Marvin Lewis is coming back because, well, as the old saying goes, if at the 15th time you don't succeed, try, try again. His return for a 16th attempt at securing his first playoff win as a head coach will be announced, I guess, with new window dressing like Marvin getting more control and a bigger say. Maybe we'll even be graced with a public statement from Mike Brown, who I'm sure will be eloquent in his praise for a coach that, like the owner himself, has never really won anything.
I can't wait.
I hope the third Marvin Lewis Era works out. I genuinely do. I hope that at some point over the next 12 to 13 months, I'm sitting down in the seat I'm in right now, typing on the crummy, outdated laptop I'm banging on now admitting that the Bengals got it right, that whatever agreement Marvin and Mike came to not only yielded different, better results, but rewarded fans for years of putting up with futility. I want to look back on this this particular period in Bengals history when so many of us are (again) examining our relationship with the team and laugh at how silly we all were for losing our minds that the Bengals didn't replace their winningest coach with some slapdick retread or some unproven young guy.
But right now, in the immediate aftermath of finding out that Mike Brown's New Year's gift to us was more Marvin, the thing that bothers me most is the cowardice exhibited by the owner.
Mike Brown is scared of change.
I've been around all kinds of leaders, both in my industry and others. I've observed people whose leadership styles have been both effective and ineffective, and I've come to appreciate that there's no one tried and true textbook method of leading. But the best leaders I've watched, both from up close and afar, have all possessed one critical leadership characteristic.
They didn't lead fear guide their decision-making.
I won't pretend to understand all the intricacies of the relationship Mike Brown has with Marvin Lewis. I'm sure on some level, their dynamic is - like Marvin's Cincinnati legacy - complicated. But as much as Mike might like Marvin personally and value him professionally, I refuse to believe that Mike hasn't at least wondered if his football team would be in better hands with someone else coaching it.
But however Mike Brown's mind might drift toward thoughts about what like would be like post-Marvin, his actions almost always revert back to what makes him comfortable. Buzzwords like "continuity," "stability" and "comfort" are as associated with the Bengals as "playoff futility," "heartbreaking defeat" and "fan disenchantment." Mike Brown, cherishes continual, stable, comfort so much that he's abjectly afraid of change.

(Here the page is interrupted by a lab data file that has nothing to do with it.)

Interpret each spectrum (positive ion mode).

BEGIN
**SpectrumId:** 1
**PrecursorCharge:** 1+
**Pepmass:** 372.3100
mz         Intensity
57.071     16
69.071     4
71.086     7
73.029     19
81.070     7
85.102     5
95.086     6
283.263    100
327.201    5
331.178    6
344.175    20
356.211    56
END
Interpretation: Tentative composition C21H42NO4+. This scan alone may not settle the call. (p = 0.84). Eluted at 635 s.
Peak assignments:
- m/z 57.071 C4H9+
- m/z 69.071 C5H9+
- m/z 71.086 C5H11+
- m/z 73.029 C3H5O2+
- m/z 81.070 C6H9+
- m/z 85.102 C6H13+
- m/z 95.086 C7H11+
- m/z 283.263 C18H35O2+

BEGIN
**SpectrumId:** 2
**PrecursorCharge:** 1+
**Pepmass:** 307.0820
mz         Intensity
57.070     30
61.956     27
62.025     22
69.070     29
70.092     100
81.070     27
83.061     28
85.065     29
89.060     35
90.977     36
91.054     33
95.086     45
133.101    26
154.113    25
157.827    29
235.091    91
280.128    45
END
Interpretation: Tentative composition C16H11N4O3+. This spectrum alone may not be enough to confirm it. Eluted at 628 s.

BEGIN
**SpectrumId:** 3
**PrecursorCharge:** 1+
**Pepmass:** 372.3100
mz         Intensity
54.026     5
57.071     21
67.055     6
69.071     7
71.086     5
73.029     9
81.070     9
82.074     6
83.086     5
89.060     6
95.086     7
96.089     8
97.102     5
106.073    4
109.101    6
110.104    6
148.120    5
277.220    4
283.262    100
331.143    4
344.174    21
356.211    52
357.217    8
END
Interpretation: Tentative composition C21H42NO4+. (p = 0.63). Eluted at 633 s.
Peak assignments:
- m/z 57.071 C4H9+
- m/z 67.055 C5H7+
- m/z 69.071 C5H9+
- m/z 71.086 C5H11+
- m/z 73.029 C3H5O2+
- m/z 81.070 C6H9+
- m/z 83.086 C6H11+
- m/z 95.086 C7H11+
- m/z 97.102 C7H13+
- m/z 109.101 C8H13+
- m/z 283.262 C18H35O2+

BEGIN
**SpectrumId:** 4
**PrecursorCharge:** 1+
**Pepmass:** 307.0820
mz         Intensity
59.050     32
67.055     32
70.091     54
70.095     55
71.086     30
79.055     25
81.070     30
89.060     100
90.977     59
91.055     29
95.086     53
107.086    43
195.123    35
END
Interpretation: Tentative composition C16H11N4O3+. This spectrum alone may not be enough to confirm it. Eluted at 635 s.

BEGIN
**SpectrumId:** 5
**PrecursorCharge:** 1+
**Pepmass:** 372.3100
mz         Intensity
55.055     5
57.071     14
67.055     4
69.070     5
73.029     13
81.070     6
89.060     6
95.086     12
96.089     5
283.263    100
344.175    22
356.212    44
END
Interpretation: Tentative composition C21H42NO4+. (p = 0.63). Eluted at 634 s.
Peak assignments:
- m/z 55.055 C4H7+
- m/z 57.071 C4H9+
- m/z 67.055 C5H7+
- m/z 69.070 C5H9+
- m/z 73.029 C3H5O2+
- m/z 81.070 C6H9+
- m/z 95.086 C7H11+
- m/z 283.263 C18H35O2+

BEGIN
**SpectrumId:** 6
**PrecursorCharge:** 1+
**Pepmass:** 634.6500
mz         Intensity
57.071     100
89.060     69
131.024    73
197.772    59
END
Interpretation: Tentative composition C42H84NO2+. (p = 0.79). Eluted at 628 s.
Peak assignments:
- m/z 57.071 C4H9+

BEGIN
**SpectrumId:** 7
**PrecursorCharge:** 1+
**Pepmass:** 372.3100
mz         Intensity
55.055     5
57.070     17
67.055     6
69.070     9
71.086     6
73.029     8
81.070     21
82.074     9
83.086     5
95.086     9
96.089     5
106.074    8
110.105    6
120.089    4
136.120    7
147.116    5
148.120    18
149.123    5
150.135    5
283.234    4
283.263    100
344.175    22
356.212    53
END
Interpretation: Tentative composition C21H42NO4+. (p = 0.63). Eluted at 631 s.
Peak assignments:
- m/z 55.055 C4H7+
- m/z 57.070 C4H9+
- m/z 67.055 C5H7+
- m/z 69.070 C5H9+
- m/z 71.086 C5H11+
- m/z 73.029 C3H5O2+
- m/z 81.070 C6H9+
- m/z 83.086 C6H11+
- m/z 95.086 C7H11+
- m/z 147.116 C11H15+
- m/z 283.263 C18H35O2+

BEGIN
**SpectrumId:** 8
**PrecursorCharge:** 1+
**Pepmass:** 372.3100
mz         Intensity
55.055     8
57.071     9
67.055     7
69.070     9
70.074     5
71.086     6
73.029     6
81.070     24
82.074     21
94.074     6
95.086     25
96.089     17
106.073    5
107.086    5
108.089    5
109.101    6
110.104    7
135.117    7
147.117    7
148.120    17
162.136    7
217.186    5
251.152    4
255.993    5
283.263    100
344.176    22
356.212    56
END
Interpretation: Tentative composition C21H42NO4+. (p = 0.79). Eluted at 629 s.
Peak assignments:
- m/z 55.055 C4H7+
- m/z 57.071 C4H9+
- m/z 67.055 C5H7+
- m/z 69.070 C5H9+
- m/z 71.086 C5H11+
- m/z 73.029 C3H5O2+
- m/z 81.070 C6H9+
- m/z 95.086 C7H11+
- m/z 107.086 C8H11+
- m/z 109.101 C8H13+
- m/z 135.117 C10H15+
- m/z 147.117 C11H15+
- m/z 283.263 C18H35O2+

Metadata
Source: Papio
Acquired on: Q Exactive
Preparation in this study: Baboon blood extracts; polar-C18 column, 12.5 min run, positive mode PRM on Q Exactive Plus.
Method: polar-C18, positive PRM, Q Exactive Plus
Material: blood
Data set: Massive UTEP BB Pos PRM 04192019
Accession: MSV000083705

Which is okay. Fear is a natural, human emotion. There's things I fear. Snakes. Needles. Marvin Lewis coaching against the Steelers. Fear happens.
But fear cannot dictate decision-making, not when certain choices can be as reverberating as choosing, or staying with, a head coach. There might be a lot of different reasons why Marvin Lewis is still be here, taunting with his uninspiring coaching and sullen, grumpy press conferences, but Mike Brown's fear of change is one of them.
Mike Brown is the worst kind of leader, unwilling to embrace change, and the things like the unknown and spooky potential for failure that change brings. He's almost comically reluctant to do things out of both his and his football team's comfort zone lest they compromise his cherished stability. He won't make the admittedly difficult decision to move on from a head coach who's become the mascot for losing big games because of a crippling, almost paralyzing fear of change.
He's afraid to move on from Marvin Lewis because doing so presents an almost unprecedented - for the Bengals - series of decisions, processes, and potential consequences that effective, bold leaders tackle head-on. He's keeping Marvin here because a replacement coach might demand that the team veer out of its lane of comfort just a little too much for Mike and his snowflake sensibilities.
Mike Brown is the guy who won't bail from a relationship that's not working because he's afraid of having to date again, stuck in something that's unfulfilling because what's next might scary. Or challenging. Or, you know, uncomfortable.
He's a coward. Not simply because he's decided to let Marvin Lewis take a stab at extending his record for playoff games coached in without a win, but because I believe that deep down inside he has reservations about whether his current head coach is the right man to deliver the kind of winner that his team's fans deserve more than he does. He knows that Marvin Lewis hasn't done what he was brought here - and kept here - to do. He knows the fallout that's coming with the decision to keep him. He suspects that the Bengals might be better served with someone else coaching them.
But he's afraid to do anything about any of that. He's afraid. That's why Marvin Lewis is still here, more than any other reason. Because Mike Brown is too gripped by fear to make a bold, tough, risky decision and work through what's next. It'd be one thing if Marvin Lewis was coming back for years 16 and 17 for the right reasons.
Fear of the alternative is not the right reason.
Cowardice is a bad philosophy to lead by.